The ‘Nido di Seta’ in San Floro: recovering sericulture through sustainable entrepreneurship

The Cooperativa Nido di Seta was founded in 2014 in San Floro, a town in the province of Catanzaro, which at the turn of the 18th and 19th centuries was considered Europe’s silk capital. The entire area was in fact the most important silk production centre in Europe, around which a production circuit was formed that traced a “Calabrian silk route”.

The aim of the young entrepreneurs (Miriam, Giovanna and Domenico) was to exploit the enormous potential of their land by reviving the ancient silkworm industry through a redevelopment project that made it possible to regenerate the 3,000 mulberry trees (which are the silkworm’s staple food) that had been completely abandoned in the municipality of San Floro.

These young people from Calabria, started by being taught the secrets of mulberry cultivation by the last heirs of this tradition, the village elders. They then followed a training course at the Institute of Sericulture in Thailand, learning unconventional methods of silk processing, and finally travelled to Mexico to discover new natural dyes.

Silkworm growth:

“Metamorphosis is the last stage of the silkworm’s growth process, a slow but predictable path. From the hatching of the eggs, which are about two millimetres wide, the silkworm feeds continuously for twenty-eight days, the duration of its life cycle. During the cycle it grows exponentially, growing so fast that its skin cannot grow with it, and so it stops four times to moult, once every five days. On the 28th day the worm stops eating and releases all its waste. Then begins the creation of the silk cocoon, which lasts three days, and then there is the process of metamorphosis. The four main stages of sericulture are bubbling, silkworming, reeling and twisting. Through maceration, the sericin, the rubbery substance that glues the cocoon together, softens. Then, with stripping, the cocoon is rubbed with a brush to free the end of the thread and finally, during the actual wrapping, the continuous thread is unravelled from the cocoon. In the last part of the third stage of transformation into yarn, the cocoons are immersed in hot water to unravel the filament. In order to produce a silk weaving yarn, the threads of at least six or seven cocoons must be joined together, which, thanks to the sericin, remain cohesive during reeling”.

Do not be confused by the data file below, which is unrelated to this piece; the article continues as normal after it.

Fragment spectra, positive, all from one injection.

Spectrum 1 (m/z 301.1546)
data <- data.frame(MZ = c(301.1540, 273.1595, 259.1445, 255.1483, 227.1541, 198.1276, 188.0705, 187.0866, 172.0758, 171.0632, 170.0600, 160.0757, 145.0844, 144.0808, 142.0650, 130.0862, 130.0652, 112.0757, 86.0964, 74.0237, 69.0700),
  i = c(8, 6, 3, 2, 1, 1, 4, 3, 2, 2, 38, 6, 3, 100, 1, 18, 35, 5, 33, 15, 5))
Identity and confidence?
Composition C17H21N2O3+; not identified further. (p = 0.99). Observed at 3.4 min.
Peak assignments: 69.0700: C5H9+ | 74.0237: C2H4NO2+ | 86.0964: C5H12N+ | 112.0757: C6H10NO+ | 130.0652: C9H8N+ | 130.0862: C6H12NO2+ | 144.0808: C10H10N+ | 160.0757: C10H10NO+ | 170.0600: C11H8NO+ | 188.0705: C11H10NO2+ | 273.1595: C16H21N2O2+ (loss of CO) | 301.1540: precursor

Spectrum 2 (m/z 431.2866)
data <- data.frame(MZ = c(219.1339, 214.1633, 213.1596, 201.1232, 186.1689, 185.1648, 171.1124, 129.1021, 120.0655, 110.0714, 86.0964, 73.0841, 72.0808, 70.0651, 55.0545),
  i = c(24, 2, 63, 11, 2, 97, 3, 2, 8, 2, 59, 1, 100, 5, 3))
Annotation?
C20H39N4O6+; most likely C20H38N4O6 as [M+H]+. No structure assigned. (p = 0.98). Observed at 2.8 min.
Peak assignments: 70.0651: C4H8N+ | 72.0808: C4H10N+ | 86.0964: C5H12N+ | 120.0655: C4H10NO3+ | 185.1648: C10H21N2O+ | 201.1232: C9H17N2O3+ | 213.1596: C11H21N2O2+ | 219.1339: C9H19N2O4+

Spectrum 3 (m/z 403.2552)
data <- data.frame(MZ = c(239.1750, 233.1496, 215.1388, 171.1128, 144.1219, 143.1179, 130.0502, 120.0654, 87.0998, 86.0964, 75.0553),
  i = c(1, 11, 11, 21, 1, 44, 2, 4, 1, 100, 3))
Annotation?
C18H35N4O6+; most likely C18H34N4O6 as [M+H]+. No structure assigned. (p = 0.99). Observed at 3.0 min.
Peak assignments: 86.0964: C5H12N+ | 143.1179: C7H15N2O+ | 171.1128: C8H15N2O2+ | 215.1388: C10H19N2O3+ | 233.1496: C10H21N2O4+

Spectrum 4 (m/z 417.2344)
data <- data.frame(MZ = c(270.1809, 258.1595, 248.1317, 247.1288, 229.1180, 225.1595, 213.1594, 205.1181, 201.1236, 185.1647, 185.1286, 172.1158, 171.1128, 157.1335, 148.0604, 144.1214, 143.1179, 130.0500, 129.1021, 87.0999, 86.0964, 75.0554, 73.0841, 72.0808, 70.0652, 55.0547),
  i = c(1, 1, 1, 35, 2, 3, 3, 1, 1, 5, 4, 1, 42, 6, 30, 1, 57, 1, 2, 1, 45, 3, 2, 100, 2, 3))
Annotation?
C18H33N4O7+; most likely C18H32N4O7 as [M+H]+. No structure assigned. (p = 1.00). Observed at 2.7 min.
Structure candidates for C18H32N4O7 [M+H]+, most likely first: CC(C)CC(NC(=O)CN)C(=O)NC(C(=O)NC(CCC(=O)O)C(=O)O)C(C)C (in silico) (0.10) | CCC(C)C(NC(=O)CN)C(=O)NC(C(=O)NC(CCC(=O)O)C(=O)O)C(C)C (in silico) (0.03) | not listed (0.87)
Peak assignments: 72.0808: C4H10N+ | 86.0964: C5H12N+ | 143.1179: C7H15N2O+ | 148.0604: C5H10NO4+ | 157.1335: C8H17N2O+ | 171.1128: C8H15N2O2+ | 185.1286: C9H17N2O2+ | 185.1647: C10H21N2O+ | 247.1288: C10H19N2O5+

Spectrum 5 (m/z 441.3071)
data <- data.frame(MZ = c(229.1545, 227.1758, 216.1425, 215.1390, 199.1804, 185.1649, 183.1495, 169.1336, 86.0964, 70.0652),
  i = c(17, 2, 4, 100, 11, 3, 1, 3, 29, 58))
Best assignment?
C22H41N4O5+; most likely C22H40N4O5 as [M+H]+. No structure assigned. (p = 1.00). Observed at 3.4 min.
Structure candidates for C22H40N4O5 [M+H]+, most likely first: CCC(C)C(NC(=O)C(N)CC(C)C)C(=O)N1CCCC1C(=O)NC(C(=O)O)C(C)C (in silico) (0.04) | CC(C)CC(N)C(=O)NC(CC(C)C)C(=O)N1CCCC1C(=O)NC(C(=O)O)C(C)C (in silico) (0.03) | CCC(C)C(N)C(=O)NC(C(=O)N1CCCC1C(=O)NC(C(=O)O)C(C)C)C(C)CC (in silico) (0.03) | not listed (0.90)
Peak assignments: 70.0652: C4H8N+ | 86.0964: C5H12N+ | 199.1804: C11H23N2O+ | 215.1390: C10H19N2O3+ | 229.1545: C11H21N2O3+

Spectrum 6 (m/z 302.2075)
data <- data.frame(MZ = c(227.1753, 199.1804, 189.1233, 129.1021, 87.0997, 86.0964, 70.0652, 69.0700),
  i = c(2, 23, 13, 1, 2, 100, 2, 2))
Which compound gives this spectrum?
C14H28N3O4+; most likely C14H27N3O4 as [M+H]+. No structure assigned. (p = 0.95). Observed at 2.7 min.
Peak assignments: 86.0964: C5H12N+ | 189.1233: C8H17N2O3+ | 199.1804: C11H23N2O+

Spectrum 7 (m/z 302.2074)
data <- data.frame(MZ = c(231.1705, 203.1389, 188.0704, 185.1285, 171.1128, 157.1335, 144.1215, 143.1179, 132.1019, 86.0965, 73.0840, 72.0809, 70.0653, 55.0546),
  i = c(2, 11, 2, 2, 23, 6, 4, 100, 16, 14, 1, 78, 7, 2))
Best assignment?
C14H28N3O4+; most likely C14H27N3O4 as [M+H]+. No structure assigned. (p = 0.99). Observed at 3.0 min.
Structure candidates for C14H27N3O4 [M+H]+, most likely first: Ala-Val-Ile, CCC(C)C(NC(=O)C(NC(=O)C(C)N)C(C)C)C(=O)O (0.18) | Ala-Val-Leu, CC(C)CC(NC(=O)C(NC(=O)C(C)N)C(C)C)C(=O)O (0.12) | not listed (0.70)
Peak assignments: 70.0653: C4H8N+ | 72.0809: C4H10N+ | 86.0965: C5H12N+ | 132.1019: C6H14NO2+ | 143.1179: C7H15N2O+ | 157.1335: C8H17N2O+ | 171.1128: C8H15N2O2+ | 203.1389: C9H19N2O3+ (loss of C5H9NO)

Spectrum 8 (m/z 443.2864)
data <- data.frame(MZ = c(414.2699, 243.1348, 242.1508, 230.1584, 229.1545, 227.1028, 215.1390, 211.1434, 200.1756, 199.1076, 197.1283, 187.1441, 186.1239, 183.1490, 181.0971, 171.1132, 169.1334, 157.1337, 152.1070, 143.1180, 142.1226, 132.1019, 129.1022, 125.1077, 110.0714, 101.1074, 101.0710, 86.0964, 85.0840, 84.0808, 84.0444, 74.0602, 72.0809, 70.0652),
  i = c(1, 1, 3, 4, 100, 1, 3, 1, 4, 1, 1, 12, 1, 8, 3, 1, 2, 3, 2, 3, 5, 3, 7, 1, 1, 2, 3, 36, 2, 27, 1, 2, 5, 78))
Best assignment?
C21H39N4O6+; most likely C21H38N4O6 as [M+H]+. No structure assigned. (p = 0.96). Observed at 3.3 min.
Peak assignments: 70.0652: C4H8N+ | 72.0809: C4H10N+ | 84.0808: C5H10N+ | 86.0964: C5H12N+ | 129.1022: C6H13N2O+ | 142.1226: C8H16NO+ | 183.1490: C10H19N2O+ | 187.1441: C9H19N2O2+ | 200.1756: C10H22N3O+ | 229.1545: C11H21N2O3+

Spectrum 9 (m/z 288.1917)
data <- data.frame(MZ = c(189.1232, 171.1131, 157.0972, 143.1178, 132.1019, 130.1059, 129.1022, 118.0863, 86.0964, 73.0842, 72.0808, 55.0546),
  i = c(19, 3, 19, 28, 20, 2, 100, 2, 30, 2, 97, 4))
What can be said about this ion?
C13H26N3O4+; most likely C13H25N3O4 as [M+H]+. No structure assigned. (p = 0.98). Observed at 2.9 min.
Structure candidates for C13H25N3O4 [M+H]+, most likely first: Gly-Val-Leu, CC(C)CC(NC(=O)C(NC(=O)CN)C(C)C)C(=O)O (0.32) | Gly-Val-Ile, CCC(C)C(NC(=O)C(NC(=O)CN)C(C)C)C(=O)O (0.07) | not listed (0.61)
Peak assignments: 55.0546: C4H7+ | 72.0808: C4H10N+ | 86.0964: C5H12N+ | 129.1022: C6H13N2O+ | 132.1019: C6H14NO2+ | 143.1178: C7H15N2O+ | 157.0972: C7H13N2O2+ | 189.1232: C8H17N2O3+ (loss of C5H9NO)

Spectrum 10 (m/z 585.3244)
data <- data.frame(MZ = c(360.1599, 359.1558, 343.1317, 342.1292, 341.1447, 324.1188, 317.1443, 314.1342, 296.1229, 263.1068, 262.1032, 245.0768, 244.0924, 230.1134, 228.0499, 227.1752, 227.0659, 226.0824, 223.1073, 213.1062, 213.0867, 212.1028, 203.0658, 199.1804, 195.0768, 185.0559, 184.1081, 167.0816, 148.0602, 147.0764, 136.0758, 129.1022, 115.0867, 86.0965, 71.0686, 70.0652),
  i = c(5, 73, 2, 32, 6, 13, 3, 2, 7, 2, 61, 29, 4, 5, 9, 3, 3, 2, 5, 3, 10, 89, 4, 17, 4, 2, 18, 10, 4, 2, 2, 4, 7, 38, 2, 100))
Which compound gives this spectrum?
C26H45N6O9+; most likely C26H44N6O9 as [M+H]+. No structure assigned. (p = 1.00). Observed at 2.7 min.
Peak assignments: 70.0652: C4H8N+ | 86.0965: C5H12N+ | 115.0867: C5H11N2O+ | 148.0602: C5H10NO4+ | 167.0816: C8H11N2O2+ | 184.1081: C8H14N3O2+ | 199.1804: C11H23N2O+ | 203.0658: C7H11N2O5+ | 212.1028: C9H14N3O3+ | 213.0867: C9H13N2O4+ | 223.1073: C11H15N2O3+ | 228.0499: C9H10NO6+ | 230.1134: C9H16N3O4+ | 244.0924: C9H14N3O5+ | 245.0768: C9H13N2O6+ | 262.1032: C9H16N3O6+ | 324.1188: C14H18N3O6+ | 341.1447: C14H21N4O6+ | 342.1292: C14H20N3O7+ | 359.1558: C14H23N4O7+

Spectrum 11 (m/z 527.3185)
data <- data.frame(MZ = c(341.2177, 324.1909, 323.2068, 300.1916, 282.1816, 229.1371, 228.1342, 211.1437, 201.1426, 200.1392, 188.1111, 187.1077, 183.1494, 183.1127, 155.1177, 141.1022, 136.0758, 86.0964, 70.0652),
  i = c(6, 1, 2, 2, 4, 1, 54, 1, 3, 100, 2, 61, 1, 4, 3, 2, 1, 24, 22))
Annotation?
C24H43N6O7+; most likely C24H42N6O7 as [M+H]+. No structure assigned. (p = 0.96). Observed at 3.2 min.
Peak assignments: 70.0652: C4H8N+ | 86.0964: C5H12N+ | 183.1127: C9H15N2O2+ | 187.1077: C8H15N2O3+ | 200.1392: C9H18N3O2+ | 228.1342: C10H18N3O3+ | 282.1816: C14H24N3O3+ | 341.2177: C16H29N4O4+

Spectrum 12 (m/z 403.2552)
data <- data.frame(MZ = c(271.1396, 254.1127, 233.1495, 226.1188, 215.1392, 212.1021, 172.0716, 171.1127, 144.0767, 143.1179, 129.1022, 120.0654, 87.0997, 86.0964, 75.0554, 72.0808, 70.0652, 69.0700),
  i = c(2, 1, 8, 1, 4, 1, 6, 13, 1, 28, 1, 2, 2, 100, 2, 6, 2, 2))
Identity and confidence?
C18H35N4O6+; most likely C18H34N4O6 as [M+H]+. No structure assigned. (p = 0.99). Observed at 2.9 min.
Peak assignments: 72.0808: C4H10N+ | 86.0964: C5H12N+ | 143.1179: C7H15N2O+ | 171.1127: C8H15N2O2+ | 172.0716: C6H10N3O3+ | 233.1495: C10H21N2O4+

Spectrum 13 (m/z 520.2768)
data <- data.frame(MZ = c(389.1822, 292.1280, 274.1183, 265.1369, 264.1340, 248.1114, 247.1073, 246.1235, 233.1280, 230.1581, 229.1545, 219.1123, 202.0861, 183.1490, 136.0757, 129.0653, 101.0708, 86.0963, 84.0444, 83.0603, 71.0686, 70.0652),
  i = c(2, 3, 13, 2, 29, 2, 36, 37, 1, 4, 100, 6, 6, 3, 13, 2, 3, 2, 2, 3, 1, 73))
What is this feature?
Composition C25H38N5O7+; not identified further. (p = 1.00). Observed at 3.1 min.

An artisan network has formed around Nido di Seta, which extends throughout Calabria and is characterised by particular attention to female entrepreneurship (about eight artisan women from all over the region work together), another important aspect that identifies the history of the cooperative, which produces yarns, fabrics and finished products: fabrics, scarves, foulards, ties, accessories, wedding dresses, jewellery and footwear (all rigorously in silk) are the most valuable products that the company produces.

Textile production is not, however, the only activity promoted by the Nido di Seta, which has been biological certified since 2015 and is also dedicated to the organic cultivation of mulberries (partly because the silkworm is very sensitive to pesticides), thanks to which a wide range of products stand out, such as extra mulberry jams, as well as herbal teas and liqueurs.

It is no coincidence that the Cooperative’s missions include: protection of the environment and landscape, growth of the territory and sustainable development.

This is a genuine model of sustainable and alternative development that integrates natural resources, craftsmanship and cultural tourism, triggering a virtuous circle that daily transforms San Floro into a pole of attraction for national and international tourism.

The idea of creating a network of experiential tourism packages linked to the tradition of silk is implemented by continuous stimulating activities, such as the Silk Academy, a series of weekend-long workshops, divided by theme, which aim to educate new people (very often from various countries around the world) on the various stages of processing, such as silkworm breeding, both in the different stages of spinning and weaving craft, and then natural dyeing.                                                                                                                                                                                                  The Nido di seta is currently one of the very few companies in the world to produce an entirely sustainable silk yarn dyed exclusively with natural dyes.

An entrepreneurial reality that puts ethics in all its facets first.

And it is no coincidence that the cooperative was recently chosen as a partner for the creation of some of the clothes staged during the Fashion Award at the Taormina 2021 Film Festival (held this year under the banner of eco-sustainability).

This is a very positive story of local (but at the same time international) entrepreneurship which can inspire the increasing number of young people in Calabria who want to revitalise their homeland by exploiting the skills they have acquired around the world.



Written by
Francesco Tirinato – Junior Project Manager (JUMP Team)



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